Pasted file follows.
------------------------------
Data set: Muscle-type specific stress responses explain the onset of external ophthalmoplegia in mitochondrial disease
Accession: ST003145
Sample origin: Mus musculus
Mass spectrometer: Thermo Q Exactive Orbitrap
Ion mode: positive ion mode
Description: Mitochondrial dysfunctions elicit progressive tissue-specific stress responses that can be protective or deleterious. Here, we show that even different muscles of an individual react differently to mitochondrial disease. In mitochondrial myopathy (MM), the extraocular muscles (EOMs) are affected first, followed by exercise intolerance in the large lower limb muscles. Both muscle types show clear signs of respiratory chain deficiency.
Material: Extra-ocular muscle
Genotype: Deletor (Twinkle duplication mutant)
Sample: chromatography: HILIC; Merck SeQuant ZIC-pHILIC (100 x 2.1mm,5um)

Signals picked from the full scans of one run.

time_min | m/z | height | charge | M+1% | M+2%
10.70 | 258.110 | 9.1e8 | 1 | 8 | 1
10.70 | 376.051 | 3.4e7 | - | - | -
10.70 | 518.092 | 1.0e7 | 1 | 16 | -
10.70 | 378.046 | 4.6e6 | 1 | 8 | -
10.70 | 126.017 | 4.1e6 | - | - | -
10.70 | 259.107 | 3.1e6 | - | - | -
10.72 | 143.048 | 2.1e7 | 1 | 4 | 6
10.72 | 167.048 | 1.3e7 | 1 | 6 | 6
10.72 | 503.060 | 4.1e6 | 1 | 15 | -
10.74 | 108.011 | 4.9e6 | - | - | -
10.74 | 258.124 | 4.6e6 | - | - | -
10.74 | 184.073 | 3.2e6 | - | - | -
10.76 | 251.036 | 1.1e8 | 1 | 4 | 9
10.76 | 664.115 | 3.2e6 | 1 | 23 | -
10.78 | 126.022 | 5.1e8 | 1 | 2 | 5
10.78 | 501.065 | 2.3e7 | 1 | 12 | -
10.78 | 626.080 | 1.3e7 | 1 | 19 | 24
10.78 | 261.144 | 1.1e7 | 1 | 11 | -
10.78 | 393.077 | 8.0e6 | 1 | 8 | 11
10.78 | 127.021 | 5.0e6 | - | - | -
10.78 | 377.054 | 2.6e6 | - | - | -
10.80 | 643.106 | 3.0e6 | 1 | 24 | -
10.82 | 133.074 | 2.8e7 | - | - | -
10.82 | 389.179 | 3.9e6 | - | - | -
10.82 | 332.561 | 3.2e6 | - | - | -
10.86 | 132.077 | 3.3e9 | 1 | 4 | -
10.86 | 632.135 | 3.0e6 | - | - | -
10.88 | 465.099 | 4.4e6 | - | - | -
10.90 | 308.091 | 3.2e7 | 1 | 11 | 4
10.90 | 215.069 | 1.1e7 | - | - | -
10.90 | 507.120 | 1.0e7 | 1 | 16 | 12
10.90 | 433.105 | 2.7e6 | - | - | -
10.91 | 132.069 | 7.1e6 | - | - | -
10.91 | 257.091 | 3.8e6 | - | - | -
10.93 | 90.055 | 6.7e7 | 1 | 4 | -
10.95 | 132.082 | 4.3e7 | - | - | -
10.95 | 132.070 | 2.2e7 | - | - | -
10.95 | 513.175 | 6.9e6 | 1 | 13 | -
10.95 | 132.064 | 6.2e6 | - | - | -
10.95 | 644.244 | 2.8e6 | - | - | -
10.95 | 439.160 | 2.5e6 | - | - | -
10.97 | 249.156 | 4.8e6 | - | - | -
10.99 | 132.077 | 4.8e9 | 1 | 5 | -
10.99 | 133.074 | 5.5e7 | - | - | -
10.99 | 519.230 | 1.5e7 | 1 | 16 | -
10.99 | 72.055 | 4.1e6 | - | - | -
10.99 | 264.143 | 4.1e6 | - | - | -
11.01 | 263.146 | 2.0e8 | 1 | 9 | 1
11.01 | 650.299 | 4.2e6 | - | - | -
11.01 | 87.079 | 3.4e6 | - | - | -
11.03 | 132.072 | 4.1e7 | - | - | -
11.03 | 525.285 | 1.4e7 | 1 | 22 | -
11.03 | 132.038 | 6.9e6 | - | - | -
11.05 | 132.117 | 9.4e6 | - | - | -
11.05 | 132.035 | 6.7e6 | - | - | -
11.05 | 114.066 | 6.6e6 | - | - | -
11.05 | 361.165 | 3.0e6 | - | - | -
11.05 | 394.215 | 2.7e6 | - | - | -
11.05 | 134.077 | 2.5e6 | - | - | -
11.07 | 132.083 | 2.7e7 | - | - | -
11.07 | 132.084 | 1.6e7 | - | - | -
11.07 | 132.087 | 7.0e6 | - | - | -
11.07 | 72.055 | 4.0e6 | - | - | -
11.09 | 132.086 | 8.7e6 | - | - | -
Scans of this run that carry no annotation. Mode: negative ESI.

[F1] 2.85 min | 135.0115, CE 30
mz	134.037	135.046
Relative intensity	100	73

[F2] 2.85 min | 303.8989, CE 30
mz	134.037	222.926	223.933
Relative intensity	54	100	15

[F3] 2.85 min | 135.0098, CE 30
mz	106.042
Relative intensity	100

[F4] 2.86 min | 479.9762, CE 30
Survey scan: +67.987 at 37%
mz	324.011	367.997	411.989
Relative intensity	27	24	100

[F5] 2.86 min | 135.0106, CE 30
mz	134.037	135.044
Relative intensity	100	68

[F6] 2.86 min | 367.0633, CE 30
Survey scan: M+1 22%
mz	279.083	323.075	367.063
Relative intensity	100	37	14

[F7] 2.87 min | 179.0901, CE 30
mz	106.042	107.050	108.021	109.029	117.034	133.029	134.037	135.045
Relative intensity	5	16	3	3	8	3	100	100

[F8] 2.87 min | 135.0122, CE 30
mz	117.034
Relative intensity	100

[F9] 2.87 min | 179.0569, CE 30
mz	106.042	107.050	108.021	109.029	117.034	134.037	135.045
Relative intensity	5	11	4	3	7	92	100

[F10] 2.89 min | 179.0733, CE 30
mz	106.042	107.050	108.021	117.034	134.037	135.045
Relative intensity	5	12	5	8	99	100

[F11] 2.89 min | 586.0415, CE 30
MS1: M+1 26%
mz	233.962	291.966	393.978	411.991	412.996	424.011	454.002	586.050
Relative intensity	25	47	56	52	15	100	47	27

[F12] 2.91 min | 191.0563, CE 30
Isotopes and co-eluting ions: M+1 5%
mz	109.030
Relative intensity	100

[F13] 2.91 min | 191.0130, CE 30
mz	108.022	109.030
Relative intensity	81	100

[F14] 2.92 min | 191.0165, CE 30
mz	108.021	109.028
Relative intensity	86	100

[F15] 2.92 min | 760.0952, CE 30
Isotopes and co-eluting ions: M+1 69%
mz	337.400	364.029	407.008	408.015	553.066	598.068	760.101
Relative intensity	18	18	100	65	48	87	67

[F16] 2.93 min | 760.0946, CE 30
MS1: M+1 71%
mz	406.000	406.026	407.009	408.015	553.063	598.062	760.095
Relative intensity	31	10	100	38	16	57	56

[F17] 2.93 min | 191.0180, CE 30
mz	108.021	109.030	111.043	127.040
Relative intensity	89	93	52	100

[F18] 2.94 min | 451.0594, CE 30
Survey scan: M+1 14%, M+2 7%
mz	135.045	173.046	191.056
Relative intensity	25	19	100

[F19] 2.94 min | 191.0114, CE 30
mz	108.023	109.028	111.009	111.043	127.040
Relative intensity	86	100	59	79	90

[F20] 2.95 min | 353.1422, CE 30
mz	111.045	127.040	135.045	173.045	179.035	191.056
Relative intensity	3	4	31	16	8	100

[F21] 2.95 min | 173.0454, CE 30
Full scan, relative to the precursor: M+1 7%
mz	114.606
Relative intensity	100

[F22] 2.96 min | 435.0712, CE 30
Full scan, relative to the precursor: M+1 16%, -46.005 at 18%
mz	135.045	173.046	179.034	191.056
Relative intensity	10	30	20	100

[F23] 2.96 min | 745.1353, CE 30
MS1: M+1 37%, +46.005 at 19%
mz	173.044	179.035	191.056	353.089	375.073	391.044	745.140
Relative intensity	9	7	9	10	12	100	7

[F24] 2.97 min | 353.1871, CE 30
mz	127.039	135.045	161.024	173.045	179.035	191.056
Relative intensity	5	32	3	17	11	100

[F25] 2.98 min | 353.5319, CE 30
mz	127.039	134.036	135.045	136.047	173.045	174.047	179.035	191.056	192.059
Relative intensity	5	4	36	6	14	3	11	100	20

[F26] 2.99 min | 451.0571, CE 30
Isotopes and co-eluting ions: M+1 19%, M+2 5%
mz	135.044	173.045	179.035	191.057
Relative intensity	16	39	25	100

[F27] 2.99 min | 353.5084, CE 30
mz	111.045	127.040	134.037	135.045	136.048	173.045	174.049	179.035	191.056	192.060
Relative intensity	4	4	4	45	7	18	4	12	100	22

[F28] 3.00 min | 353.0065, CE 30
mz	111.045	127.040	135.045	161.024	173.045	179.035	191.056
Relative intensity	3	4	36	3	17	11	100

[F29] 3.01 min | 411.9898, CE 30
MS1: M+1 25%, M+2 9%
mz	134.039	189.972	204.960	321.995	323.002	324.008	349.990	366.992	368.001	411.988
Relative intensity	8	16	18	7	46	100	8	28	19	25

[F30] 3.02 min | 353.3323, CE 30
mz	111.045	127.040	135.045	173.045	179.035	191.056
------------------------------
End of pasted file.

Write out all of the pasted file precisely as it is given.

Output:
Data set: Muscle-type specific stress responses explain the onset of external ophthalmoplegia in mitochondrial disease
Accession: ST003145
Sample origin: Mus musculus
Mass spectrometer: Thermo Q Exactive Orbitrap
Ion mode: positive ion mode
Description: Mitochondrial dysfunctions elicit progressive tissue-specific stress responses that can be protective or deleterious. Here, we show that even different muscles of an individual react differently to mitochondrial disease. In mitochondrial myopathy (MM), the extraocular muscles (EOMs) are affected first, followed by exercise intolerance in the large lower limb muscles. Both muscle types show clear signs of respiratory chain deficiency.
Material: Extra-ocular muscle
Genotype: Deletor (Twinkle duplication mutant)
Sample: chromatography: HILIC; Merck SeQuant ZIC-pHILIC (100 x 2.1mm,5um)

Signals picked from the full scans of one run.

time_min | m/z | height | charge | M+1% | M+2%
10.70 | 258.110 | 9.1e8 | 1 | 8 | 1
10.70 | 376.051 | 3.4e7 | - | - | -
10.70 | 518.092 | 1.0e7 | 1 | 16 | -
10.70 | 378.046 | 4.6e6 | 1 | 8 | -
10.70 | 126.017 | 4.1e6 | - | - | -
10.70 | 259.107 | 3.1e6 | - | - | -
10.72 | 143.048 | 2.1e7 | 1 | 4 | 6
10.72 | 167.048 | 1.3e7 | 1 | 6 | 6
10.72 | 503.060 | 4.1e6 | 1 | 15 | -
10.74 | 108.011 | 4.9e6 | - | - | -
10.74 | 258.124 | 4.6e6 | - | - | -
10.74 | 184.073 | 3.2e6 | - | - | -
10.76 | 251.036 | 1.1e8 | 1 | 4 | 9
10.76 | 664.115 | 3.2e6 | 1 | 23 | -
10.78 | 126.022 | 5.1e8 | 1 | 2 | 5
10.78 | 501.065 | 2.3e7 | 1 | 12 | -
10.78 | 626.080 | 1.3e7 | 1 | 19 | 24
10.78 | 261.144 | 1.1e7 | 1 | 11 | -
10.78 | 393.077 | 8.0e6 | 1 | 8 | 11
10.78 | 127.021 | 5.0e6 | - | - | -
10.78 | 377.054 | 2.6e6 | - | - | -
10.80 | 643.106 | 3.0e6 | 1 | 24 | -
10.82 | 133.074 | 2.8e7 | - | - | -
10.82 | 389.179 | 3.9e6 | - | - | -
10.82 | 332.561 | 3.2e6 | - | - | -
10.86 | 132.077 | 3.3e9 | 1 | 4 | -
10.86 | 632.135 | 3.0e6 | - | - | -
10.88 | 465.099 | 4.4e6 | - | - | -
10.90 | 308.091 | 3.2e7 | 1 | 11 | 4
10.90 | 215.069 | 1.1e7 | - | - | -
10.90 | 507.120 | 1.0e7 | 1 | 16 | 12
10.90 | 433.105 | 2.7e6 | - | - | -
10.91 | 132.069 | 7.1e6 | - | - | -
10.91 | 257.091 | 3.8e6 | - | - | -
10.93 | 90.055 | 6.7e7 | 1 | 4 | -
10.95 | 132.082 | 4.3e7 | - | - | -
10.95 | 132.070 | 2.2e7 | - | - | -
10.95 | 513.175 | 6.9e6 | 1 | 13 | -
10.95 | 132.064 | 6.2e6 | - | - | -
10.95 | 644.244 | 2.8e6 | - | - | -
10.95 | 439.160 | 2.5e6 | - | - | -
10.97 | 249.156 | 4.8e6 | - | - | -
10.99 | 132.077 | 4.8e9 | 1 | 5 | -
10.99 | 133.074 | 5.5e7 | - | - | -
10.99 | 519.230 | 1.5e7 | 1 | 16 | -
10.99 | 72.055 | 4.1e6 | - | - | -
10.99 | 264.143 | 4.1e6 | - | - | -
11.01 | 263.146 | 2.0e8 | 1 | 9 | 1
11.01 | 650.299 | 4.2e6 | - | - | -
11.01 | 87.079 | 3.4e6 | - | - | -
11.03 | 132.072 | 4.1e7 | - | - | -
11.03 | 525.285 | 1.4e7 | 1 | 22 | -
11.03 | 132.038 | 6.9e6 | - | - | -
11.05 | 132.117 | 9.4e6 | - | - | -
11.05 | 132.035 | 6.7e6 | - | - | -
11.05 | 114.066 | 6.6e6 | - | - | -
11.05 | 361.165 | 3.0e6 | - | - | -
11.05 | 394.215 | 2.7e6 | - | - | -
11.05 | 134.077 | 2.5e6 | - | - | -
11.07 | 132.083 | 2.7e7 | - | - | -
11.07 | 132.084 | 1.6e7 | - | - | -
11.07 | 132.087 | 7.0e6 | - | - | -
11.07 | 72.055 | 4.0e6 | - | - | -
11.09 | 132.086 | 8.7e6 | - | - | -
Scans of this run that carry no annotation. Mode: negative ESI.

[F1] 2.85 min | 135.0115, CE 30
mz	134.037	135.046
Relative intensity	100	73

[F2] 2.85 min | 303.8989, CE 30
mz	134.037	222.926	223.933
Relative intensity	54	100	15

[F3] 2.85 min | 135.0098, CE 30
mz	106.042
Relative intensity	100

[F4] 2.86 min | 479.9762, CE 30
Survey scan: +67.987 at 37%
mz	324.011	367.997	411.989
Relative intensity	27	24	100

[F5] 2.86 min | 135.0106, CE 30
mz	134.037	135.044
Relative intensity	100	68

[F6] 2.86 min | 367.0633, CE 30
Survey scan: M+1 22%
mz	279.083	323.075	367.063
Relative intensity	100	37	14

[F7] 2.87 min | 179.0901, CE 30
mz	106.042	107.050	108.021	109.029	117.034	133.029	134.037	135.045
Relative intensity	5	16	3	3	8	3	100	100

[F8] 2.87 min | 135.0122, CE 30
mz	117.034
Relative intensity	100

[F9] 2.87 min | 179.0569, CE 30
mz	106.042	107.050	108.021	109.029	117.034	134.037	135.045
Relative intensity	5	11	4	3	7	92	100

[F10] 2.89 min | 179.0733, CE 30
mz	106.042	107.050	108.021	117.034	134.037	135.045
Relative intensity	5	12	5	8	99	100

[F11] 2.89 min | 586.0415, CE 30
MS1: M+1 26%
mz	233.962	291.966	393.978	411.991	412.996	424.011	454.002	586.050
Relative intensity	25	47	56	52	15	100	47	27

[F12] 2.91 min | 191.0563, CE 30
Isotopes and co-eluting ions: M+1 5%
mz	109.030
Relative intensity	100

[F13] 2.91 min | 191.0130, CE 30
mz	108.022	109.030
Relative intensity	81	100

[F14] 2.92 min | 191.0165, CE 30
mz	108.021	109.028
Relative intensity	86	100

[F15] 2.92 min | 760.0952, CE 30
Isotopes and co-eluting ions: M+1 69%
mz	337.400	364.029	407.008	408.015	553.066	598.068	760.101
Relative intensity	18	18	100	65	48	87	67

[F16] 2.93 min | 760.0946, CE 30
MS1: M+1 71%
mz	406.000	406.026	407.009	408.015	553.063	598.062	760.095
Relative intensity	31	10	100	38	16	57	56

[F17] 2.93 min | 191.0180, CE 30
mz	108.021	109.030	111.043	127.040
Relative intensity	89	93	52	100

[F18] 2.94 min | 451.0594, CE 30
Survey scan: M+1 14%, M+2 7%
mz	135.045	173.046	191.056
Relative intensity	25	19	100

[F19] 2.94 min | 191.0114, CE 30
mz	108.023	109.028	111.009	111.043	127.040
Relative intensity	86	100	59	79	90

[F20] 2.95 min | 353.1422, CE 30
mz	111.045	127.040	135.045	173.045	179.035	191.056
Relative intensity	3	4	31	16	8	100

[F21] 2.95 min | 173.0454, CE 30
Full scan, relative to the precursor: M+1 7%
mz	114.606
Relative intensity	100

[F22] 2.96 min | 435.0712, CE 30
Full scan, relative to the precursor: M+1 16%, -46.005 at 18%
mz	135.045	173.046	179.034	191.056
Relative intensity	10	30	20	100

[F23] 2.96 min | 745.1353, CE 30
MS1: M+1 37%, +46.005 at 19%
mz	173.044	179.035	191.056	353.089	375.073	391.044	745.140
Relative intensity	9	7	9	10	12	100	7

[F24] 2.97 min | 353.1871, CE 30
mz	127.039	135.045	161.024	173.045	179.035	191.056
Relative intensity	5	32	3	17	11	100

[F25] 2.98 min | 353.5319, CE 30
mz	127.039	134.036	135.045	136.047	173.045	174.047	179.035	191.056	192.059
Relative intensity	5	4	36	6	14	3	11	100	20

[F26] 2.99 min | 451.0571, CE 30
Isotopes and co-eluting ions: M+1 19%, M+2 5%
mz	135.044	173.045	179.035	191.057
Relative intensity	16	39	25	100

[F27] 2.99 min | 353.5084, CE 30
mz	111.045	127.040	134.037	135.045	136.048	173.045	174.049	179.035	191.056	192.060
Relative intensity	4	4	4	45	7	18	4	12	100	22

[F28] 3.00 min | 353.0065, CE 30
mz	111.045	127.040	135.045	161.024	173.045	179.035	191.056
Relative intensity	3	4	36	3	17	11	100

[F29] 3.01 min | 411.9898, CE 30
MS1: M+1 25%, M+2 9%
mz	134.039	189.972	204.960	321.995	323.002	324.008	349.990	366.992	368.001	411.988
Relative intensity	8	16	18	7	46	100	8	28	19	25

[F30] 3.02 min | 353.3323, CE 30
mz	111.045	127.040	135.045	173.045	179.035	191.056